Guerrillas in the Glen
Gordon Stearns

Chapter 1
The Laboratory of Dr. Spengele
page 2 of 5

In the weeks that followed, Monkey listened carefully to the humans. He began to understand entire conversations. It was during this time that Monkey was put in the maze to solve problems. The doctors (that is what these humans liked to call themselves) made lots of marks on white paper with little black sticks. They smiled at him more and more.

Monkey hated the painful jolts of electricity he received while in the maze, but he quickly learned to avoid the danger areas. The injections continued, bad as ever, but now he grimly submitted to them. For some unknown reason, he was no longer willing to show fear in front of the humans.

As Monkey's intelligence increased, so did his desire to be free. He became more sympathetic to the sufferings of the other apes. Earlier, a young chimp had been placed in the adjoining cage. When the doctors came to give him his injections, he would whimper and try to hide in the corner. Before, Monkey had ignored him. Now he tried to comfort his neighbor by rubbing his small head through the bars.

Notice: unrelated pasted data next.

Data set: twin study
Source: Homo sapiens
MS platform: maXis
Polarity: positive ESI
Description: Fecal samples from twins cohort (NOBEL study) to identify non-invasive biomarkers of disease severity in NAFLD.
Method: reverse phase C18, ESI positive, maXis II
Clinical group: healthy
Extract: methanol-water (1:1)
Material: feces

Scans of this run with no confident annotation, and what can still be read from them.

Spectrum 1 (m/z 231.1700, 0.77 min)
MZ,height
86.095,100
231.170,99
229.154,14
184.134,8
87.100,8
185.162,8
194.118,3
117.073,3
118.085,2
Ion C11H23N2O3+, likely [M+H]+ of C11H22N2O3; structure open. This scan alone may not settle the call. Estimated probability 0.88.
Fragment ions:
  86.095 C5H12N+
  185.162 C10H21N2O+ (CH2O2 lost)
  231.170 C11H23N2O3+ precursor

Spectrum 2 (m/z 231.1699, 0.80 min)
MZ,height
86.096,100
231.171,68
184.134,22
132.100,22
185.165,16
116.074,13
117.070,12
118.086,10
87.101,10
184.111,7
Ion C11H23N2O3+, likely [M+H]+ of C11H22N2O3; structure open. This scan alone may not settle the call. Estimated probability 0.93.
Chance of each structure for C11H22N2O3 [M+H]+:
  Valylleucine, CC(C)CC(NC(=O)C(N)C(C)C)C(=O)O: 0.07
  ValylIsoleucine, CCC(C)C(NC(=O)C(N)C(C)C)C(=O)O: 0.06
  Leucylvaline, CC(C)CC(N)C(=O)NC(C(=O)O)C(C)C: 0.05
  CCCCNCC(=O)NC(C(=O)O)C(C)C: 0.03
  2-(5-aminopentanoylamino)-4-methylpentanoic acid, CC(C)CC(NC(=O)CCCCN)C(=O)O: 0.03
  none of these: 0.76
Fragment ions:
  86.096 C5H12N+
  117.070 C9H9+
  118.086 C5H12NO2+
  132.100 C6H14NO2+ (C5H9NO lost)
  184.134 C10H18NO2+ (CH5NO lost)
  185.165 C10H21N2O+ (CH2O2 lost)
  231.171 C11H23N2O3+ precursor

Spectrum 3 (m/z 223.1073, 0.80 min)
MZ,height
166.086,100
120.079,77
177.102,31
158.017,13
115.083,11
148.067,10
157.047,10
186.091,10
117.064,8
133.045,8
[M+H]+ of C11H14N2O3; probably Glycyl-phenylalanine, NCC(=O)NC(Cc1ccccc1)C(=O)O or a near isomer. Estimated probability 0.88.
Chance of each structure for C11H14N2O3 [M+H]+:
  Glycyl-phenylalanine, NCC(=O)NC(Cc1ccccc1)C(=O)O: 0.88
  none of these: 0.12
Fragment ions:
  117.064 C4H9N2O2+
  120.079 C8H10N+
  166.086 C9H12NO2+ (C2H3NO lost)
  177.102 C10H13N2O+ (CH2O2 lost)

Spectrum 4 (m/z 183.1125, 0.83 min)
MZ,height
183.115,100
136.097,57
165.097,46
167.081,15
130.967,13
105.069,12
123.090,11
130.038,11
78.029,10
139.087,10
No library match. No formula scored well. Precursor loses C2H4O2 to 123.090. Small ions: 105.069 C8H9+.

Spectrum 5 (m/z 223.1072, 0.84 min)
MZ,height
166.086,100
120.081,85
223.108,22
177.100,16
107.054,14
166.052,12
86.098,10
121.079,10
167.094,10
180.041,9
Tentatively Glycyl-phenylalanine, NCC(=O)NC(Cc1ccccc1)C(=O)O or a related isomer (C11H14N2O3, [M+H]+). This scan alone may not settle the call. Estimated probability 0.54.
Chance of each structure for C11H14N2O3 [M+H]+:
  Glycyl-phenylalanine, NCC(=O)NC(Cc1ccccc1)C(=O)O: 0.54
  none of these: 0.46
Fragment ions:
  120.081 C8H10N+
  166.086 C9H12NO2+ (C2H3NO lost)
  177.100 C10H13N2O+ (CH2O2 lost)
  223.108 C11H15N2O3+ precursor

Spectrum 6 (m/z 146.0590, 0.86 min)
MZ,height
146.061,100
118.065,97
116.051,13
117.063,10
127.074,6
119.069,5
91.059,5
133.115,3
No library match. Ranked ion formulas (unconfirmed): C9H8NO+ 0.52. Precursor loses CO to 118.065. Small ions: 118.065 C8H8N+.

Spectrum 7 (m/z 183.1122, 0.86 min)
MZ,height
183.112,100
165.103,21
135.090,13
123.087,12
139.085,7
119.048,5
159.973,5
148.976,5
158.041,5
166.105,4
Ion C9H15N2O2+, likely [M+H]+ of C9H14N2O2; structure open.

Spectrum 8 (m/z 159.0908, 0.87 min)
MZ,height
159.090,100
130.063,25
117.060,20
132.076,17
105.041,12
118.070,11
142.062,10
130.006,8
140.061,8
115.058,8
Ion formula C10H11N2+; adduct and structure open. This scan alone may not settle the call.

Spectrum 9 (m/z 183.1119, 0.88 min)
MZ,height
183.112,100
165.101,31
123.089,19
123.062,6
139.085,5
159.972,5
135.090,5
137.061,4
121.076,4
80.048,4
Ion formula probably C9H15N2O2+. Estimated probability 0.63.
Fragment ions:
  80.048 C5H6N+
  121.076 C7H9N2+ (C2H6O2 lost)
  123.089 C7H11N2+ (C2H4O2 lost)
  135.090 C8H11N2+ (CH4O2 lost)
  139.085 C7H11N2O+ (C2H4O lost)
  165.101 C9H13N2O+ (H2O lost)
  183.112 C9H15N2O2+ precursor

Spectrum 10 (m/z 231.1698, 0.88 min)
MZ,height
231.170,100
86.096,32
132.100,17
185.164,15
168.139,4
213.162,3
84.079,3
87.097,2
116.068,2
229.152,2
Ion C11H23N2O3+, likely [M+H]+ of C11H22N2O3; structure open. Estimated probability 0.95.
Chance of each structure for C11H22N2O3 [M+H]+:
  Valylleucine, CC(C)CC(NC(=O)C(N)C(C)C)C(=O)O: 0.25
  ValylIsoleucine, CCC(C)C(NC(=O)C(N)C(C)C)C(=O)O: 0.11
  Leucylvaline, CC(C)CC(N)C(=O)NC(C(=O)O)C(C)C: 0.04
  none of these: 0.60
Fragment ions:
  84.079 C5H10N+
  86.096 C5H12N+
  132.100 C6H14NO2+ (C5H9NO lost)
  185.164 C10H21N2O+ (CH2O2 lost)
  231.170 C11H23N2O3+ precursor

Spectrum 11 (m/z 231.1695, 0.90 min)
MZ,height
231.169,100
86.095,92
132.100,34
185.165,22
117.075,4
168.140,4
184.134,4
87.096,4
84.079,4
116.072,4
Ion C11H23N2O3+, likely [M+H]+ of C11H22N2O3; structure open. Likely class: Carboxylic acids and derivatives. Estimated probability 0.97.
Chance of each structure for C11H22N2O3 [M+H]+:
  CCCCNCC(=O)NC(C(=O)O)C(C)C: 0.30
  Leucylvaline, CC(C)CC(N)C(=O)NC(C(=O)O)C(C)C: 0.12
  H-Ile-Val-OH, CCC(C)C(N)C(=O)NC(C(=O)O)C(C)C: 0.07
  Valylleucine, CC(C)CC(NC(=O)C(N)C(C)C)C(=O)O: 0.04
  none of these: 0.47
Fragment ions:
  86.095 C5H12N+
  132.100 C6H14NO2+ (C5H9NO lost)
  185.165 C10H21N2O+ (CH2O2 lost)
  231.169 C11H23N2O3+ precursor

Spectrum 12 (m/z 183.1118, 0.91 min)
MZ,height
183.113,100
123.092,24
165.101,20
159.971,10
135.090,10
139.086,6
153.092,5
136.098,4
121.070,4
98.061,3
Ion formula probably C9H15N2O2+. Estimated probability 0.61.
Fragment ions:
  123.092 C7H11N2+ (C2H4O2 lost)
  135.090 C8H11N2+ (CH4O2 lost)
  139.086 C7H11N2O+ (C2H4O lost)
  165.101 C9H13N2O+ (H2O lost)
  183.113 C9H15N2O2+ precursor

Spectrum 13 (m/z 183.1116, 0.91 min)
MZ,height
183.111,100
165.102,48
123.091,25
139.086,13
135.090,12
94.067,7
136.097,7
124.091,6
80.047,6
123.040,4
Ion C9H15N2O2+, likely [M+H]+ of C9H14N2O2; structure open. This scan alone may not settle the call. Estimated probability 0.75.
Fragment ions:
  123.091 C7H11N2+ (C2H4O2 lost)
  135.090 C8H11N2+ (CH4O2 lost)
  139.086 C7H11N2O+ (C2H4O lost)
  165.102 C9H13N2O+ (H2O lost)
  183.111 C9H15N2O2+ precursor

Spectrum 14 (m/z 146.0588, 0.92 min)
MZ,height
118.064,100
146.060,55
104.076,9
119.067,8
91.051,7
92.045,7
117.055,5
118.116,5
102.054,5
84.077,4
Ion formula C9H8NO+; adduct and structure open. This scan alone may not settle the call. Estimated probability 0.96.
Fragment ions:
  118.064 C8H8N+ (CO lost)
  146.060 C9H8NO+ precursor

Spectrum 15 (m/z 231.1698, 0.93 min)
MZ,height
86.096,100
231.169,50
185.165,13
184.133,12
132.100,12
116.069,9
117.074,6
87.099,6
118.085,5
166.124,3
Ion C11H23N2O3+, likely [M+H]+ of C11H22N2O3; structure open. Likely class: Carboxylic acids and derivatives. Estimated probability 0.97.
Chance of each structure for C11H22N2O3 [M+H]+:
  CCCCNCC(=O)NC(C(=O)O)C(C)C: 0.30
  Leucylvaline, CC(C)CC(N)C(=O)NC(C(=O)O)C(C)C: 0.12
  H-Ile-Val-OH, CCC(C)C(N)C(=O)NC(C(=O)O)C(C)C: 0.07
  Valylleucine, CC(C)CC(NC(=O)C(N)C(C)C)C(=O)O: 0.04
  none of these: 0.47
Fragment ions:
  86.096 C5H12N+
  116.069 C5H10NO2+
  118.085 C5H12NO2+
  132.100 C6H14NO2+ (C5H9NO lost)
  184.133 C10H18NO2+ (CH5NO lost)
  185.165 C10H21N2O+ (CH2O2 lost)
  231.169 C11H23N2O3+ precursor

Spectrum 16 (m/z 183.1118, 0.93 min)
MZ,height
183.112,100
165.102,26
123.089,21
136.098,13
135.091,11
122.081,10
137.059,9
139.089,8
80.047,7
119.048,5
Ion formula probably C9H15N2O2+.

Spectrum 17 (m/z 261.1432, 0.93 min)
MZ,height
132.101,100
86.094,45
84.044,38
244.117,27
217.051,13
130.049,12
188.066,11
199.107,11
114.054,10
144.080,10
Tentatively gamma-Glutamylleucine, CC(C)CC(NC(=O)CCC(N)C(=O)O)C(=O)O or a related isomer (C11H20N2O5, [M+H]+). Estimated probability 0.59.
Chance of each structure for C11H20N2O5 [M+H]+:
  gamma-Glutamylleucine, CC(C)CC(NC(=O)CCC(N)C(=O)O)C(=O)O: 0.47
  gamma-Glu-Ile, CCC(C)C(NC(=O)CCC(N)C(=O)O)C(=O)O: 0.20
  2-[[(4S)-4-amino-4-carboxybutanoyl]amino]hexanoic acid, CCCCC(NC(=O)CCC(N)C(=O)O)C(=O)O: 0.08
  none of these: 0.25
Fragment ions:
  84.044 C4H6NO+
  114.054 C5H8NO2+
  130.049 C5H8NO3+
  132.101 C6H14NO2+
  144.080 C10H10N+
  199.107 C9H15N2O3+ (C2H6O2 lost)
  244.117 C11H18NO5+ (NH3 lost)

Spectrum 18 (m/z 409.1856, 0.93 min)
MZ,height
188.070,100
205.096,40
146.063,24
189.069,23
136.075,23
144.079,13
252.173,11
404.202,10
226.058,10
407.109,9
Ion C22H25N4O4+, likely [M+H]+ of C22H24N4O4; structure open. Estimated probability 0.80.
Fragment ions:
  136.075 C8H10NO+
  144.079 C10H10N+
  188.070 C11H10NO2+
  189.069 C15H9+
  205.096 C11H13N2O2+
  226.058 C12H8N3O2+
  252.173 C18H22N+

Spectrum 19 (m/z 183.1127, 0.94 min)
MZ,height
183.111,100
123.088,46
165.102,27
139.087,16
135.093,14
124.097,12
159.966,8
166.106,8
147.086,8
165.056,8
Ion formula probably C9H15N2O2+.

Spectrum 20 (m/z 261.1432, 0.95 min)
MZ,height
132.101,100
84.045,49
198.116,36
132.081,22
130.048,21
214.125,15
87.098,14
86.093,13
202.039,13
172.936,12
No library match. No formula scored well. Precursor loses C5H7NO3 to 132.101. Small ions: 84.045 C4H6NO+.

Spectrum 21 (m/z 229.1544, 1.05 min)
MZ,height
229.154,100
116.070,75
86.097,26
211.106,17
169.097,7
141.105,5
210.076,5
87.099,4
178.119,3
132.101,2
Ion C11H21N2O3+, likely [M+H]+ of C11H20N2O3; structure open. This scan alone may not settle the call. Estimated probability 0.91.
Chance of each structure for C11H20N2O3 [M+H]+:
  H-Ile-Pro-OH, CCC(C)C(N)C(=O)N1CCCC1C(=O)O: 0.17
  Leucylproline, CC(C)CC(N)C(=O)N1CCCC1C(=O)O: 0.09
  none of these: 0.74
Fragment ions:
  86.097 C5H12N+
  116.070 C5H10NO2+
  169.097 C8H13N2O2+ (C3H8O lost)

Monkey realized that he was sleeping less and less. When he awoke, it was totally dark outside the high windows of the ever illuminated lab. During these times, he thought more and more about escaping from the laboratory of Dr. Spengele. Early one morning, a poem abruptly exploded into his mind. He suddenly found himself saying these words aloud:

"White bars in the morning,
And white bars at night.
To be trapped in a cage,
Is a terrible plight!"

"That you talkin'? You in the cage?"

It was Charley Morlock, the night watchman staring blankly at Monkey. An alarm went off in Monkey's brain. Letting any human know he could talk would be a serious mistake.

"Come on, you mon-key," Charley's slow, thick voice interrupted Monkey's thoughts. "You can talk to ole Charley. Ole Charley's not too bright, but I'm sure smart enough to talk to a mon-key." Charley scratched his head slowly. "Well, if that don't beat all. Maybe ole Charley's hearing things again. That's what they used to say." His eyes grew vacant as he tried to remember who "they" were.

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Gordon Stearns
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Guerrillas in the Glen Copyright 1997, 1998 Gordon Stearns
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